Improper Isolation of Shared Resources on System-on-a-Chip (SoC)

The System-On-a-Chip (SoC) does not properly isolate shared resources between trusted and untrusted agents.


A System-On-a-Chip (SoC) has a lot of functionality, but it may have a limited number of pins or pads. A pin can only perform one function at a time. However, it can be configured to perform multiple different functions. This technique is called pin multiplexing. Similarly, several resources on the chip may be shared to multiplex and support different features or functions. When such resources are shared between trusted and untrusted agents, untrusted agents may be able to access the assets intended to be accessed only by the trusted agents.


The following examples help to illustrate the nature of this weakness and describe methods or techniques which can be used to mitigate the risk.

Note that the examples here are by no means exhaustive and any given weakness may have many subtle varieties, each of which may require different detection methods or runtime controls.

Example One

Consider the following SoC design. The Hardware Root of Trust (HRoT) local SRAM is memory mapped in the core{0-N} address space. The HRoT allows or disallows access to private memory ranges, thus allowing the sram to function as a mailbox for communication between untrusted and trusted HRoT partitions.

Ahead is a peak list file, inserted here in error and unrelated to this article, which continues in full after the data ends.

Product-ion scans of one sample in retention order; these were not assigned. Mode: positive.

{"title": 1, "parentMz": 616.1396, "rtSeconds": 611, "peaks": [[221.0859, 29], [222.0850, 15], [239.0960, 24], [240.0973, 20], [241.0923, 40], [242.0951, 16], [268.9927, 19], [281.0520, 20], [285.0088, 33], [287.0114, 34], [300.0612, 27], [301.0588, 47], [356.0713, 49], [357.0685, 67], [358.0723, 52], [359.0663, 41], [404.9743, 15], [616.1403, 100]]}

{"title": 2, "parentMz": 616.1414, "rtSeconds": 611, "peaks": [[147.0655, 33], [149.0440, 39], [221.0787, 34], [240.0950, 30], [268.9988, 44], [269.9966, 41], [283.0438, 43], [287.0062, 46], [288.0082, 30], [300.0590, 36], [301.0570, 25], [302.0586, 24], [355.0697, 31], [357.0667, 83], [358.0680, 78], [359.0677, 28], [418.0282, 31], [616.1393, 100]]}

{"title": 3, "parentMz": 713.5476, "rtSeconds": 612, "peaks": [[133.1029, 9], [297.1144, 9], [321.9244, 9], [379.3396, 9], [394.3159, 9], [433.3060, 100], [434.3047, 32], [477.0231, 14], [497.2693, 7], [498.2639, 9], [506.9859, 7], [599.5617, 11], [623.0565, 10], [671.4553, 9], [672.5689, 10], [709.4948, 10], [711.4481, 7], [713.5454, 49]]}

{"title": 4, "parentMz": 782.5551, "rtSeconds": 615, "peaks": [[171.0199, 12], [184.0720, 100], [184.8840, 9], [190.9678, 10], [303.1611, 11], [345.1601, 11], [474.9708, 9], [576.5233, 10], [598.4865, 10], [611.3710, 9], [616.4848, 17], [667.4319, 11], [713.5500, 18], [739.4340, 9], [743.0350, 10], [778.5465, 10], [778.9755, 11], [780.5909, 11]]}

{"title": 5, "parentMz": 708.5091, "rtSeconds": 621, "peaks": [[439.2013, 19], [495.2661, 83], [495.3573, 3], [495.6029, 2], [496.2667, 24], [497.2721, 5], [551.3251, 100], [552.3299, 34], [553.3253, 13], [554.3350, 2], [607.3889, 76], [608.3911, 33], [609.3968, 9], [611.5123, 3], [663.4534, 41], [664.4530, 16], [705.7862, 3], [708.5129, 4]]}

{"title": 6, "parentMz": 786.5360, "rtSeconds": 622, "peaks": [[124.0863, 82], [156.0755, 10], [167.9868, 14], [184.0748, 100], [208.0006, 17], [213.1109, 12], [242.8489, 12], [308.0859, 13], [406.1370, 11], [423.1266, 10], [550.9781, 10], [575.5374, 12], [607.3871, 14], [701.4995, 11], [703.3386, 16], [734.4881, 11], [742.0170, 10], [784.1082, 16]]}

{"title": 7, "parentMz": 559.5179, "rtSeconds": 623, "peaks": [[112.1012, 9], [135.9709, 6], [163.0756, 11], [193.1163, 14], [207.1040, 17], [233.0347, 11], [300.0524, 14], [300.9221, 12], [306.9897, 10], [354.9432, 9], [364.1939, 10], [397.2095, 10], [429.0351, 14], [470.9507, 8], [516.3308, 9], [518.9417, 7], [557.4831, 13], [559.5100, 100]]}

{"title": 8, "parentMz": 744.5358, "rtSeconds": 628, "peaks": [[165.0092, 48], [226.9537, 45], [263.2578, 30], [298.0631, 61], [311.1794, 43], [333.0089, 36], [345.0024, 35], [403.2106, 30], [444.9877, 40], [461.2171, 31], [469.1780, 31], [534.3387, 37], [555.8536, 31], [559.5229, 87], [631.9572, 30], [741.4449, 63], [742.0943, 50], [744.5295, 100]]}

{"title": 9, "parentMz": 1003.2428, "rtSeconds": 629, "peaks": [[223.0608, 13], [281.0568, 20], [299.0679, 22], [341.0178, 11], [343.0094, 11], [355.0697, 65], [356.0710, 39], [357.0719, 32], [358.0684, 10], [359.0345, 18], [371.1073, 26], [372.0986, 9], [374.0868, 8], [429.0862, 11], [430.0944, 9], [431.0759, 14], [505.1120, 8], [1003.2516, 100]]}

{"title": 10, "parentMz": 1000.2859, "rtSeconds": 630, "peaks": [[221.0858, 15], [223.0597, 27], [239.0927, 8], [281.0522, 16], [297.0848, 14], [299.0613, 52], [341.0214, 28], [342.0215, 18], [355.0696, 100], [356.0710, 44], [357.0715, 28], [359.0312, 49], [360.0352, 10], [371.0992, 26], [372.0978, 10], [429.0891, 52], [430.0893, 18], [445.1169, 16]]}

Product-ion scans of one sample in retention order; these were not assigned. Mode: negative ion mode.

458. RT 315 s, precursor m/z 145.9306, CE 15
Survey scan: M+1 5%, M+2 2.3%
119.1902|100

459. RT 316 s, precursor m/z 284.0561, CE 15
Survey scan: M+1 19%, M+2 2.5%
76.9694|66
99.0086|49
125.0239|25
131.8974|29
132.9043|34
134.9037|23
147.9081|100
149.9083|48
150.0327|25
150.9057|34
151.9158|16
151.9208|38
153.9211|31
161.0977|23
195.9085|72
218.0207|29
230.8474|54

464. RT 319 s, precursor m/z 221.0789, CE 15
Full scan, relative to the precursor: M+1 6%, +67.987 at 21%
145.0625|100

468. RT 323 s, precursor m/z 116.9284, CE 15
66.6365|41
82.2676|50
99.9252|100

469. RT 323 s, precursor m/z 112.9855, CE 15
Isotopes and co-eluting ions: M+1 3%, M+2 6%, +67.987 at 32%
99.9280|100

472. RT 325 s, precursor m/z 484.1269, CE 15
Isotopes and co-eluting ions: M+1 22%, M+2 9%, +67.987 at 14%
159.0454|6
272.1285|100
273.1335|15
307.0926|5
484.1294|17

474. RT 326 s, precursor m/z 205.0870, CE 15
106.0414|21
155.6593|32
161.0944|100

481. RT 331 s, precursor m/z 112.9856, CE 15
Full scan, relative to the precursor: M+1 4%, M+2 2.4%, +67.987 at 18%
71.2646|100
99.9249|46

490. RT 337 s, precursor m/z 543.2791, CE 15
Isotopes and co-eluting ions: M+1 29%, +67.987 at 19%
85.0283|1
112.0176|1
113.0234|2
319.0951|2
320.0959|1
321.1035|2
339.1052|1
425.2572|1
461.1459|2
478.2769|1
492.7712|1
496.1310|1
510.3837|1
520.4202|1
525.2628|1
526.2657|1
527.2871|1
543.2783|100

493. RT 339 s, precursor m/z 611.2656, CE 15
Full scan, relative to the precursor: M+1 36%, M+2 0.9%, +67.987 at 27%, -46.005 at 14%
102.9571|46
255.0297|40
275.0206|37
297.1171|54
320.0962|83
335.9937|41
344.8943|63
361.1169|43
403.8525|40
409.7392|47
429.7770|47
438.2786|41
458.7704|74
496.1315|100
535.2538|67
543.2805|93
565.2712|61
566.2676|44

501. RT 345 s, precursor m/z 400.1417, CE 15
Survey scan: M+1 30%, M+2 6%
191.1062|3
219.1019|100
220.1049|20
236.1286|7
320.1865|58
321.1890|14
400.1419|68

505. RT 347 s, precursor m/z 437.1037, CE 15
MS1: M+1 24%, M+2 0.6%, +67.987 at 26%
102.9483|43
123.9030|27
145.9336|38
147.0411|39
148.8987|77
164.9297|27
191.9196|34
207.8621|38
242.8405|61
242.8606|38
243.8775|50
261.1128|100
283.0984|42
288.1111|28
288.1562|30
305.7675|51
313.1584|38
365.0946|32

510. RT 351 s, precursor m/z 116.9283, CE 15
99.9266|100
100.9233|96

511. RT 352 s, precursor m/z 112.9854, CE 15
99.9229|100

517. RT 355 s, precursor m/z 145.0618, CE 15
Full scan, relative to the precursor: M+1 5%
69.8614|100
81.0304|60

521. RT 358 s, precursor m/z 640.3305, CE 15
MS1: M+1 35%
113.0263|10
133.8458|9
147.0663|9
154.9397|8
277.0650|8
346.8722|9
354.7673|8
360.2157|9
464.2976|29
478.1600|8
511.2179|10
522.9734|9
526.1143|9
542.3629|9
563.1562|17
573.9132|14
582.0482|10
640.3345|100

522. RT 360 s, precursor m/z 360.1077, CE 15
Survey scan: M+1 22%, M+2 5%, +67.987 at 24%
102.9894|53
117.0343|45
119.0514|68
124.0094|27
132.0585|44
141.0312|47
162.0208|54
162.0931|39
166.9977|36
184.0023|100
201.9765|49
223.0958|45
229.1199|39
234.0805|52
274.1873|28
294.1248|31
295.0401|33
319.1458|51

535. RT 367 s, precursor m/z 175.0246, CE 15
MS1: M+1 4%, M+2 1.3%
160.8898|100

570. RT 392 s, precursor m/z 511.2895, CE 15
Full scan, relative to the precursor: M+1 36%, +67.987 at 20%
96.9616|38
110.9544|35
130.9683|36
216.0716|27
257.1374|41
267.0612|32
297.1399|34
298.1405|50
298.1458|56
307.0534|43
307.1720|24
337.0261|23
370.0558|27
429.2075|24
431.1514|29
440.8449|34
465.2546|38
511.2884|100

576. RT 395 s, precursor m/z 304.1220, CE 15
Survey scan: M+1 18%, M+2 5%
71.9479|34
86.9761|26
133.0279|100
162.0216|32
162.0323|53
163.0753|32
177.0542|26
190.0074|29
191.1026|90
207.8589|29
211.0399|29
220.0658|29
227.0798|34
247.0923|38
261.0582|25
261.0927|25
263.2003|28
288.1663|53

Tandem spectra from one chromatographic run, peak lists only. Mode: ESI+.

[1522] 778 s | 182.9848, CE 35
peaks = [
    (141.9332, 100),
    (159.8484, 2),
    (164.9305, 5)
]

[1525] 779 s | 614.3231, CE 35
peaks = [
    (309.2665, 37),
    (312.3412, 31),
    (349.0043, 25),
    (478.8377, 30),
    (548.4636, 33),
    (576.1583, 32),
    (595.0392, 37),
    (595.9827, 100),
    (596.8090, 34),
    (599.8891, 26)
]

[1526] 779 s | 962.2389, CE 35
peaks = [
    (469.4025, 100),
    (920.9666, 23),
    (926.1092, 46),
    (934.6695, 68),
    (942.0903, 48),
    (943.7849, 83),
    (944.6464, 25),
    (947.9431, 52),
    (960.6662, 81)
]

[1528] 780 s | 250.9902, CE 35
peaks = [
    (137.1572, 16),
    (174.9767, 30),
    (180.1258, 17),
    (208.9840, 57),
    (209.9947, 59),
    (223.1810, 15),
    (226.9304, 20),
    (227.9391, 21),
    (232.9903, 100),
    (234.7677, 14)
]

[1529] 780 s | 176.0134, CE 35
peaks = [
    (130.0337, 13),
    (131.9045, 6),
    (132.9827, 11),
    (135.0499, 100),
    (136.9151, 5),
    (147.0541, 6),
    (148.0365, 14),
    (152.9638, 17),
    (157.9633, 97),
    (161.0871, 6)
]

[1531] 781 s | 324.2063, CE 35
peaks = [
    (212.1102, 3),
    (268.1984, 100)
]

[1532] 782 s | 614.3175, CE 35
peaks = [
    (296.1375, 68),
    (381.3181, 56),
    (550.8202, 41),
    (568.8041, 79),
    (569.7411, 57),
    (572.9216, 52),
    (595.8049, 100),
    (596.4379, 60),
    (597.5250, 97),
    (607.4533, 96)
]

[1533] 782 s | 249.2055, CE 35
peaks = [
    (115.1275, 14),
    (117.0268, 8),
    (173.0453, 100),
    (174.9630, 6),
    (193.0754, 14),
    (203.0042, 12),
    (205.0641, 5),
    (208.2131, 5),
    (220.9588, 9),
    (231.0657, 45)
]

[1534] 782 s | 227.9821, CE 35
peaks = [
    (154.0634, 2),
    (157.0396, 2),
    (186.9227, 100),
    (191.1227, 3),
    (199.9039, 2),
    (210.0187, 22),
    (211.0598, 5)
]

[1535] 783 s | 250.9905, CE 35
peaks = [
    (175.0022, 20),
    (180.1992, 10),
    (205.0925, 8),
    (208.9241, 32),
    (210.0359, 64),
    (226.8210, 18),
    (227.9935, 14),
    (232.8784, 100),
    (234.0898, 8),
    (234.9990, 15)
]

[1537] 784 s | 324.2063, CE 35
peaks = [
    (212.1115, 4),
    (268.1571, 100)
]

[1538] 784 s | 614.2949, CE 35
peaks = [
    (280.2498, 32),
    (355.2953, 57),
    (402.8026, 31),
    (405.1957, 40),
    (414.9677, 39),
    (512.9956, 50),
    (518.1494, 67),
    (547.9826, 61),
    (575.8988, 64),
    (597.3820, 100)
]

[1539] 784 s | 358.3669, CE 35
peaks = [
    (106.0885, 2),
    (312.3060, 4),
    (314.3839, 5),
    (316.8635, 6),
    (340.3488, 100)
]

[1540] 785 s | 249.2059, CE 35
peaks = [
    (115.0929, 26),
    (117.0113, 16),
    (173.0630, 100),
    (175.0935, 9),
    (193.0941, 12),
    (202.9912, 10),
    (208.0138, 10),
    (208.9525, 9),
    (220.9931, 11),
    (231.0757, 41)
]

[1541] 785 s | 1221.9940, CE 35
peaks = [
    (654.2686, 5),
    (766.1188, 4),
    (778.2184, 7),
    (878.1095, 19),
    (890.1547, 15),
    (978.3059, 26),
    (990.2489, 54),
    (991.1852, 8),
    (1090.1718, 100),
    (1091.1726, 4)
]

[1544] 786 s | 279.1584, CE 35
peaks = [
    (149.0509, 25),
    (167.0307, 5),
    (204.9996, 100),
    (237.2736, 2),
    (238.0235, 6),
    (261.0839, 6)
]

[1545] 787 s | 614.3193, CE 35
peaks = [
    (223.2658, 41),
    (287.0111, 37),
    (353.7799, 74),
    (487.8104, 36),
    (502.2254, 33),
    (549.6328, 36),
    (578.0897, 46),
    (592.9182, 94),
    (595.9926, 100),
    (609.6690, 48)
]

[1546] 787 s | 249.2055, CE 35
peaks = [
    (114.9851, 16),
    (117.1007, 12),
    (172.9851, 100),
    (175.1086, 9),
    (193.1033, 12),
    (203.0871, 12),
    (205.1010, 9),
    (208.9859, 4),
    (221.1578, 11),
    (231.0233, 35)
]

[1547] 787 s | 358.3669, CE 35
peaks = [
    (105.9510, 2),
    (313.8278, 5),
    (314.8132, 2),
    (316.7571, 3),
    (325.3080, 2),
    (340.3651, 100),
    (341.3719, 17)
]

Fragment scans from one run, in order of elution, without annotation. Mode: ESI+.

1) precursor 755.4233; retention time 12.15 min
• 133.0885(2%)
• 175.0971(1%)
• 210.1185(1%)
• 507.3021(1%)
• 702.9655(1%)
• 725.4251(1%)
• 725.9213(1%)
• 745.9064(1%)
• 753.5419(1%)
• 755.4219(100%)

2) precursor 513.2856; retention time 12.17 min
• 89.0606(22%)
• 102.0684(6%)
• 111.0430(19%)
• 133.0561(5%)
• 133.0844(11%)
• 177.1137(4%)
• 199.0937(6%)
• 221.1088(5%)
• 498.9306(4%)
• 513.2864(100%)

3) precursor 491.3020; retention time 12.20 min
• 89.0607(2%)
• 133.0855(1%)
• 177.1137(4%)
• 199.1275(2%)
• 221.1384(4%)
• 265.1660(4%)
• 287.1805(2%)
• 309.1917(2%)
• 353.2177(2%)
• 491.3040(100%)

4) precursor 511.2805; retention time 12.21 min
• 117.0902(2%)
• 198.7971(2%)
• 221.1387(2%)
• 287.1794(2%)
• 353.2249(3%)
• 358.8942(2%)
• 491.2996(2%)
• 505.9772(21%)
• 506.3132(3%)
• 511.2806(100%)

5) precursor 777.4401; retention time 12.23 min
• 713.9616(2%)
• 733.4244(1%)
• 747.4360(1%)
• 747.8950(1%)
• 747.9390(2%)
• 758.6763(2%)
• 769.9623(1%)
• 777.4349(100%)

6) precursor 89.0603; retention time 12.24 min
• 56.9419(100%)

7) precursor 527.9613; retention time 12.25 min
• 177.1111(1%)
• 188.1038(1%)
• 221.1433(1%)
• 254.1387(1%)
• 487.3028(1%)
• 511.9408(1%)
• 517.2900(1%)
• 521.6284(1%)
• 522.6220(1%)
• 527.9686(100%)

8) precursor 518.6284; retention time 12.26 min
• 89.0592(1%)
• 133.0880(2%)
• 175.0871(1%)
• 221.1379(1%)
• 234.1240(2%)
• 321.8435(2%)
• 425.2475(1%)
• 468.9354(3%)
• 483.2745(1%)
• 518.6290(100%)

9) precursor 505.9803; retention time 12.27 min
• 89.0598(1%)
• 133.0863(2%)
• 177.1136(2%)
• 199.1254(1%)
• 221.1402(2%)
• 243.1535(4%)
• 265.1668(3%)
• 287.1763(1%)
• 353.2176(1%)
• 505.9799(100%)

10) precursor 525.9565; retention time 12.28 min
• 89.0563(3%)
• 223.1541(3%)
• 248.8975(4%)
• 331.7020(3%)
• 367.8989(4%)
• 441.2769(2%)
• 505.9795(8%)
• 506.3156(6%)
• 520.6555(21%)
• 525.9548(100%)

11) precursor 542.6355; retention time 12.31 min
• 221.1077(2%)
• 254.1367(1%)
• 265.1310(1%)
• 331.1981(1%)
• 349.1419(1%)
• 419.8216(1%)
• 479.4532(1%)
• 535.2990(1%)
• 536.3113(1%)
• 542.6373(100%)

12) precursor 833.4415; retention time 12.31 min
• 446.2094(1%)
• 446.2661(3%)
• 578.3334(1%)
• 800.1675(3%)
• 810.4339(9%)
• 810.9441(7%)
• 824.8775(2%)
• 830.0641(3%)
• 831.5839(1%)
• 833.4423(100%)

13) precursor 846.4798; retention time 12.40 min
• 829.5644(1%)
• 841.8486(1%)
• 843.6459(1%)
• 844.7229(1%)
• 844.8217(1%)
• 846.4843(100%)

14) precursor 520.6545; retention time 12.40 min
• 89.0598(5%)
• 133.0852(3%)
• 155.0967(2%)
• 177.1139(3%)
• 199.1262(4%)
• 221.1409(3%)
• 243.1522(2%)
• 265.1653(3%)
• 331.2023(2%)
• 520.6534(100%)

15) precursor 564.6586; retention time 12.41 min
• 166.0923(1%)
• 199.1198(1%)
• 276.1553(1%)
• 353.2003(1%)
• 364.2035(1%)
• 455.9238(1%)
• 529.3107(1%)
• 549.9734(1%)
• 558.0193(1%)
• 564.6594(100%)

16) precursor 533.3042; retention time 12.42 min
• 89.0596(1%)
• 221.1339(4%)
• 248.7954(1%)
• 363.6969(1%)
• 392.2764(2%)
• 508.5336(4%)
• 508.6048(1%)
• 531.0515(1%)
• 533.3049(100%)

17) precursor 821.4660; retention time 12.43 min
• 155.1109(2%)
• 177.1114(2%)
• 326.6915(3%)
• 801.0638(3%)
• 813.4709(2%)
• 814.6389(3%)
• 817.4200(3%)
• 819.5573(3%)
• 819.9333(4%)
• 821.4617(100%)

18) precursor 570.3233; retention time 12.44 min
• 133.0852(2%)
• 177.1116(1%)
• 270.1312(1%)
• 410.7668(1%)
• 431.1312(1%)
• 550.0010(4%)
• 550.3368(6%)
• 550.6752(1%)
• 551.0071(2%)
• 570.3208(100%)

We assume that the threat is from malicious software in the untrusted domain. We assume this software has access to the core{0-N} memory map and can be running at any privilege level on the untrusted cores. The capability of this threat in this example is communication to and from the mailbox region of SRAM modulated by the hrot_iface. To address this threat, information must not enter or exit the shared region of SRAM through hrot_iface when in secure or privileged mode.

See Also

Privilege Separation and Access Control Issues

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Comprehensive CWE Dictionary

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Weaknesses in the 2021 CWE Most Important Hardware Weaknesses List

CWE entries in this view are listed in the 2021 CWE Most Important Hardware Weaknesses List, as determined by the Hardware CWE Special Interest Group (HW CWE SIG).

Weaknesses without Software Fault Patterns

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